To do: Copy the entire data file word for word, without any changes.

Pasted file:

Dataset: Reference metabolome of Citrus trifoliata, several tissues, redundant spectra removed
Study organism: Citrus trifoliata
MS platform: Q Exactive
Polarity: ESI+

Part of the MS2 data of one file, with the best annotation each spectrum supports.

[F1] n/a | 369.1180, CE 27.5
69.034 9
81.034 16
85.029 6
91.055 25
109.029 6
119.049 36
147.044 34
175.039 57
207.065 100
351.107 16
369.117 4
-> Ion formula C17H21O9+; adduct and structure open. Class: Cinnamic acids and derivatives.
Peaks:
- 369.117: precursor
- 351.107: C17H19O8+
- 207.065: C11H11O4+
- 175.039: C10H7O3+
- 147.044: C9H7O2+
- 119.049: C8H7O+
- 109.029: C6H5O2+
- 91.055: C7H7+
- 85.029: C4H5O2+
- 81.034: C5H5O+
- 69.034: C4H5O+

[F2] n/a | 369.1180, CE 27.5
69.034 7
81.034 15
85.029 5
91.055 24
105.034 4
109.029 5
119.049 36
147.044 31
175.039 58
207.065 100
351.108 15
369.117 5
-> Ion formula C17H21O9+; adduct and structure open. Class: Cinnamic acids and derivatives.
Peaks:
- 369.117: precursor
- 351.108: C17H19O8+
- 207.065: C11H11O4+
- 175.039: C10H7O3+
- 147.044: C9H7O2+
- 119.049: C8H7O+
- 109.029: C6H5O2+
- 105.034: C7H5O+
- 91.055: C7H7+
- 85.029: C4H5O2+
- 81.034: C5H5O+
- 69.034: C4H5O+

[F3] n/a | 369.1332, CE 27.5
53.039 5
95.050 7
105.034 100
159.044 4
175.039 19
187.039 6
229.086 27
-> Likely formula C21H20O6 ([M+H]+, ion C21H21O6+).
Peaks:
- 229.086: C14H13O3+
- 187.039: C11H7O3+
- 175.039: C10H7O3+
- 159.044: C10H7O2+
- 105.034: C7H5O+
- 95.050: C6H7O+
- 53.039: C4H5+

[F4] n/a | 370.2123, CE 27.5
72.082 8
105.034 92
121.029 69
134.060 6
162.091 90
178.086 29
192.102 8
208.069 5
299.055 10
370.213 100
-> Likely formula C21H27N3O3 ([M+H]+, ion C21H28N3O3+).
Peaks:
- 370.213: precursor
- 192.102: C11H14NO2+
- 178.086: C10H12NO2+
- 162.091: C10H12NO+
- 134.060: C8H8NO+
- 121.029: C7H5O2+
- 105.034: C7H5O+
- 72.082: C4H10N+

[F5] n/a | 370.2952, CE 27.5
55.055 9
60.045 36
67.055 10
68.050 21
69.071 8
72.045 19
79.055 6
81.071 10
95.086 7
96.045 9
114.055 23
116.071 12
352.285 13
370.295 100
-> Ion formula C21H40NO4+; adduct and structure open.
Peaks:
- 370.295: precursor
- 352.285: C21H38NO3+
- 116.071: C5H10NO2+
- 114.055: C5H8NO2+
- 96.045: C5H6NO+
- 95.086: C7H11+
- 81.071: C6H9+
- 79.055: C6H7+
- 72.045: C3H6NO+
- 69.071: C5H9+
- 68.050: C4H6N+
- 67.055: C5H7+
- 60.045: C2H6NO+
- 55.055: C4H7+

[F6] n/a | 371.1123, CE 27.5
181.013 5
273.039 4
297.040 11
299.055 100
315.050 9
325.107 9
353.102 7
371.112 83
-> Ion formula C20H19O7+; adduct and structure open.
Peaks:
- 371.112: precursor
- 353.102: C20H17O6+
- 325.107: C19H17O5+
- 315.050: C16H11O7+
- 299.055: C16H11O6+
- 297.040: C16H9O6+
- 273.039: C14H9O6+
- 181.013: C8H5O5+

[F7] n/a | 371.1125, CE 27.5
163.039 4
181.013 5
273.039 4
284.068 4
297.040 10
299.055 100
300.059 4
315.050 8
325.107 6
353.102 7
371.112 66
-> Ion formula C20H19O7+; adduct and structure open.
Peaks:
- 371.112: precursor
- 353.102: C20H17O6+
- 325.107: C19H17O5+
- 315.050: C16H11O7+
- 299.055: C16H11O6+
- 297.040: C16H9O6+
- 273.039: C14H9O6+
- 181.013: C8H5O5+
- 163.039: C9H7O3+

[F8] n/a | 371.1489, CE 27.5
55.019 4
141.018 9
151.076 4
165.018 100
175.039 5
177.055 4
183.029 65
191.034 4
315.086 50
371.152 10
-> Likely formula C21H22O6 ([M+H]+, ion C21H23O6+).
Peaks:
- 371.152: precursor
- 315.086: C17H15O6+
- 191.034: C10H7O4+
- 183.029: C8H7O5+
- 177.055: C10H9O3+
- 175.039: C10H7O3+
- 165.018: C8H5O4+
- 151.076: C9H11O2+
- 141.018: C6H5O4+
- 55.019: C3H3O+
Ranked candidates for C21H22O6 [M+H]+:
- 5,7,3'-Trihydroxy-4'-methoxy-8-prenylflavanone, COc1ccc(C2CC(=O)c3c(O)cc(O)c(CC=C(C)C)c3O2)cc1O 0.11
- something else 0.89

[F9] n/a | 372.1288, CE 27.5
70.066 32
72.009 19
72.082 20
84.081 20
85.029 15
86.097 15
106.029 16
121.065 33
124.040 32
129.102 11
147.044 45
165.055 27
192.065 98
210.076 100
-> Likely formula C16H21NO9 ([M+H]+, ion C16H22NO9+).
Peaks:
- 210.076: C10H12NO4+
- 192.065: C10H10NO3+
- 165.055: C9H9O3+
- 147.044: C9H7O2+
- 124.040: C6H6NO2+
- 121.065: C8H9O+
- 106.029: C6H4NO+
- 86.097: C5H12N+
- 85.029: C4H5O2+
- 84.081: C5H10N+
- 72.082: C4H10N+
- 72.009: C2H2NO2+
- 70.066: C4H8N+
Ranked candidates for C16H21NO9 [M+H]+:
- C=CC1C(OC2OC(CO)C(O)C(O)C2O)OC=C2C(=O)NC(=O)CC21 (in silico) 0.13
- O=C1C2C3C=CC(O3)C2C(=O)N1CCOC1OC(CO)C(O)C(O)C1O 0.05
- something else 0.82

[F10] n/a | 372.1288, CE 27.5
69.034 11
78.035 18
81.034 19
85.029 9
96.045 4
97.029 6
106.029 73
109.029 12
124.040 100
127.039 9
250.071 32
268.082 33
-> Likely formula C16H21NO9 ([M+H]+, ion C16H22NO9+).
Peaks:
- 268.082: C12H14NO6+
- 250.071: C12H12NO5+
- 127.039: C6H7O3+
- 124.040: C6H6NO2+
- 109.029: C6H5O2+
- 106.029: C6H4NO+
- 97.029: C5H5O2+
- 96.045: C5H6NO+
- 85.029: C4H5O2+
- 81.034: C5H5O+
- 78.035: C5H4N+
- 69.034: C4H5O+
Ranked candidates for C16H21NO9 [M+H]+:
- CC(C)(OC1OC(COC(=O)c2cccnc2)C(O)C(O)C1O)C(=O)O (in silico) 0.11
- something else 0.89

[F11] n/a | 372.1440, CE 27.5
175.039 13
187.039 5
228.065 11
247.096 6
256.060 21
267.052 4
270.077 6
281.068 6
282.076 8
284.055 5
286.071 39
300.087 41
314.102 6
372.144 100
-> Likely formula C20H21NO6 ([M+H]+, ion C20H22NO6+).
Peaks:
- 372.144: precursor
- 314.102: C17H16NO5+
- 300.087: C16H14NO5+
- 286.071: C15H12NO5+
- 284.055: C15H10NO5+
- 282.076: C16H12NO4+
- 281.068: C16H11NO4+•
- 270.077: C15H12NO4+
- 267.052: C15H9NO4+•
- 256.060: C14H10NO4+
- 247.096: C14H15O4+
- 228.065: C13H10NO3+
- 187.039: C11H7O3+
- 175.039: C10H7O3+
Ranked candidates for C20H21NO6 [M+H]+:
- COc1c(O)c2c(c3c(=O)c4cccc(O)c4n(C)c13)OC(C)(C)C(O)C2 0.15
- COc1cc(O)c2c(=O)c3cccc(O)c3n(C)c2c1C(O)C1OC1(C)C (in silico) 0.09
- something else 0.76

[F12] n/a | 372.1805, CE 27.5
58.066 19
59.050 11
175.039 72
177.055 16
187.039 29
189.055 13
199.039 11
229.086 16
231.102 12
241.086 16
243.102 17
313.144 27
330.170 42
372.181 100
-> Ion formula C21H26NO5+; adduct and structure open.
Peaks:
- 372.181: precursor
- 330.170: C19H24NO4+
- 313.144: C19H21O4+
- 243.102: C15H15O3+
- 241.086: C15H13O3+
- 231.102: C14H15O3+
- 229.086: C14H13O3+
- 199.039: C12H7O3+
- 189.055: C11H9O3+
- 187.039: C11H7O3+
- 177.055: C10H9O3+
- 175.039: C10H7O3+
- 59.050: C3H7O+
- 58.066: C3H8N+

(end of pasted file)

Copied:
Dataset: Reference metabolome of Citrus trifoliata, several tissues, redundant spectra removed
Study organism: Citrus trifoliata
MS platform: Q Exactive
Polarity: ESI+

Part of the MS2 data of one file, with the best annotation each spectrum supports.

[F1] n/a | 369.1180, CE 27.5
69.034 9
81.034 16
85.029 6
91.055 25
109.029 6
119.049 36
147.044 34
175.039 57
207.065 100
351.107 16
369.117 4
-> Ion formula C17H21O9+; adduct and structure open. Class: Cinnamic acids and derivatives.
Peaks:
- 369.117: precursor
- 351.107: C17H19O8+
- 207.065: C11H11O4+
- 175.039: C10H7O3+
- 147.044: C9H7O2+
- 119.049: C8H7O+
- 109.029: C6H5O2+
- 91.055: C7H7+
- 85.029: C4H5O2+
- 81.034: C5H5O+
- 69.034: C4H5O+

[F2] n/a | 369.1180, CE 27.5
69.034 7
81.034 15
85.029 5
91.055 24
105.034 4
109.029 5
119.049 36
147.044 31
175.039 58
207.065 100
351.108 15
369.117 5
-> Ion formula C17H21O9+; adduct and structure open. Class: Cinnamic acids and derivatives.
Peaks:
- 369.117: precursor
- 351.108: C17H19O8+
- 207.065: C11H11O4+
- 175.039: C10H7O3+
- 147.044: C9H7O2+
- 119.049: C8H7O+
- 109.029: C6H5O2+
- 105.034: C7H5O+
- 91.055: C7H7+
- 85.029: C4H5O2+
- 81.034: C5H5O+
- 69.034: C4H5O+

[F3] n/a | 369.1332, CE 27.5
53.039 5
95.050 7
105.034 100
159.044 4
175.039 19
187.039 6
229.086 27
-> Likely formula C21H20O6 ([M+H]+, ion C21H21O6+).
Peaks:
- 229.086: C14H13O3+
- 187.039: C11H7O3+
- 175.039: C10H7O3+
- 159.044: C10H7O2+
- 105.034: C7H5O+
- 95.050: C6H7O+
- 53.039: C4H5+

[F4] n/a | 370.2123, CE 27.5
72.082 8
105.034 92
121.029 69
134.060 6
162.091 90
178.086 29
192.102 8
208.069 5
299.055 10
370.213 100
-> Likely formula C21H27N3O3 ([M+H]+, ion C21H28N3O3+).
Peaks:
- 370.213: precursor
- 192.102: C11H14NO2+
- 178.086: C10H12NO2+
- 162.091: C10H12NO+
- 134.060: C8H8NO+
- 121.029: C7H5O2+
- 105.034: C7H5O+
- 72.082: C4H10N+

[F5] n/a | 370.2952, CE 27.5
55.055 9
60.045 36
67.055 10
68.050 21
69.071 8
72.045 19
79.055 6
81.071 10
95.086 7
96.045 9
114.055 23
116.071 12
352.285 13
370.295 100
-> Ion formula C21H40NO4+; adduct and structure open.
Peaks:
- 370.295: precursor
- 352.285: C21H38NO3+
- 116.071: C5H10NO2+
- 114.055: C5H8NO2+
- 96.045: C5H6NO+
- 95.086: C7H11+
- 81.071: C6H9+
- 79.055: C6H7+
- 72.045: C3H6NO+
- 69.071: C5H9+
- 68.050: C4H6N+
- 67.055: C5H7+
- 60.045: C2H6NO+
- 55.055: C4H7+

[F6] n/a | 371.1123, CE 27.5
181.013 5
273.039 4
297.040 11
299.055 100
315.050 9
325.107 9
353.102 7
371.112 83
-> Ion formula C20H19O7+; adduct and structure open.
Peaks:
- 371.112: precursor
- 353.102: C20H17O6+
- 325.107: C19H17O5+
- 315.050: C16H11O7+
- 299.055: C16H11O6+
- 297.040: C16H9O6+
- 273.039: C14H9O6+
- 181.013: C8H5O5+

[F7] n/a | 371.1125, CE 27.5
163.039 4
181.013 5
273.039 4
284.068 4
297.040 10
299.055 100
300.059 4
315.050 8
325.107 6
353.102 7
371.112 66
-> Ion formula C20H19O7+; adduct and structure open.
Peaks:
- 371.112: precursor
- 353.102: C20H17O6+
- 325.107: C19H17O5+
- 315.050: C16H11O7+
- 299.055: C16H11O6+
- 297.040: C16H9O6+
- 273.039: C14H9O6+
- 181.013: C8H5O5+
- 163.039: C9H7O3+

[F8] n/a | 371.1489, CE 27.5
55.019 4
141.018 9
151.076 4
165.018 100
175.039 5
177.055 4
183.029 65
191.034 4
315.086 50
371.152 10
-> Likely formula C21H22O6 ([M+H]+, ion C21H23O6+).
Peaks:
- 371.152: precursor
- 315.086: C17H15O6+
- 191.034: C10H7O4+
- 183.029: C8H7O5+
- 177.055: C10H9O3+
- 175.039: C10H7O3+
- 165.018: C8H5O4+
- 151.076: C9H11O2+
- 141.018: C6H5O4+
- 55.019: C3H3O+
Ranked candidates for C21H22O6 [M+H]+:
- 5,7,3'-Trihydroxy-4'-methoxy-8-prenylflavanone, COc1ccc(C2CC(=O)c3c(O)cc(O)c(CC=C(C)C)c3O2)cc1O 0.11
- something else 0.89

[F9] n/a | 372.1288, CE 27.5
70.066 32
72.009 19
72.082 20
84.081 20
85.029 15
86.097 15
106.029 16
121.065 33
124.040 32
129.102 11
147.044 45
165.055 27
192.065 98
210.076 100
-> Likely formula C16H21NO9 ([M+H]+, ion C16H22NO9+).
Peaks:
- 210.076: C10H12NO4+
- 192.065: C10H10NO3+
- 165.055: C9H9O3+
- 147.044: C9H7O2+
- 124.040: C6H6NO2+
- 121.065: C8H9O+
- 106.029: C6H4NO+
- 86.097: C5H12N+
- 85.029: C4H5O2+
- 84.081: C5H10N+
- 72.082: C4H10N+
- 72.009: C2H2NO2+
- 70.066: C4H8N+
Ranked candidates for C16H21NO9 [M+H]+:
- C=CC1C(OC2OC(CO)C(O)C(O)C2O)OC=C2C(=O)NC(=O)CC21 (in silico) 0.13
- O=C1C2C3C=CC(O3)C2C(=O)N1CCOC1OC(CO)C(O)C(O)C1O 0.05
- something else 0.82

[F10] n/a | 372.1288, CE 27.5
69.034 11
78.035 18
81.034 19
85.029 9
96.045 4
97.029 6
106.029 73
109.029 12
124.040 100
127.039 9
250.071 32
268.082 33
-> Likely formula C16H21NO9 ([M+H]+, ion C16H22NO9+).
Peaks:
- 268.082: C12H14NO6+
- 250.071: C12H12NO5+
- 127.039: C6H7O3+
- 124.040: C6H6NO2+
- 109.029: C6H5O2+
- 106.029: C6H4NO+
- 97.029: C5H5O2+
- 96.045: C5H6NO+
- 85.029: C4H5O2+
- 81.034: C5H5O+
- 78.035: C5H4N+
- 69.034: C4H5O+
Ranked candidates for C16H21NO9 [M+H]+:
- CC(C)(OC1OC(COC(=O)c2cccnc2)C(O)C(O)C1O)C(=O)O (in silico) 0.11
- something else 0.89

[F11] n/a | 372.1440, CE 27.5
175.039 13
187.039 5
228.065 11
247.096 6
256.060 21
267.052 4
270.077 6
281.068 6
282.076 8
284.055 5
286.071 39
300.087 41
314.102 6
372.144 100
-> Likely formula C20H21NO6 ([M+H]+, ion C20H22NO6+).
Peaks:
- 372.144: precursor
- 314.102: C17H16NO5+
- 300.087: C16H14NO5+
- 286.071: C15H12NO5+
- 284.055: C15H10NO5+
- 282.076: C16H12NO4+
- 281.068: C16H11NO4+•
- 270.077: C15H12NO4+
- 267.052: C15H9NO4+•
- 256.060: C14H10NO4+
- 247.096: C14H15O4+
- 228.065: C13H10NO3+
- 187.039: C11H7O3+
- 175.039: C10H7O3+
Ranked candidates for C20H21NO6 [M+H]+:
- COc1c(O)c2c(c3c(=O)c4cccc(O)c4n(C)c13)OC(C)(C)C(O)C2 0.15
- COc1cc(O)c2c(=O)c3cccc(O)c3n(C)c2c1C(O)C1OC1(C)C (in silico) 0.09
- something else 0.76

[F12] n/a | 372.1805, CE 27.5
58.066 19
59.050 11
175.039 72
177.055 16
187.039 29
189.055 13
199.039 11
229.086 16
231.102 12
241.086 16
243.102 17
313.144 27
330.170 42
372.181 100
-> Ion formula C21H26NO5+; adduct and structure open.
Peaks:
- 372.181: precursor
- 330.170: C19H24NO4+
- 313.144: C19H21O4+
- 243.102: C15H15O3+
- 241.086: C15H13O3+
- 231.102: C14H15O3+
- 229.086: C14H13O3+
- 199.039: C12H7O3+
- 189.055: C11H9O3+
- 187.039: C11H7O3+
- 177.055: C10H9O3+
- 175.039: C10H7O3+
- 59.050: C3H7O+
- 58.066: C3H8N+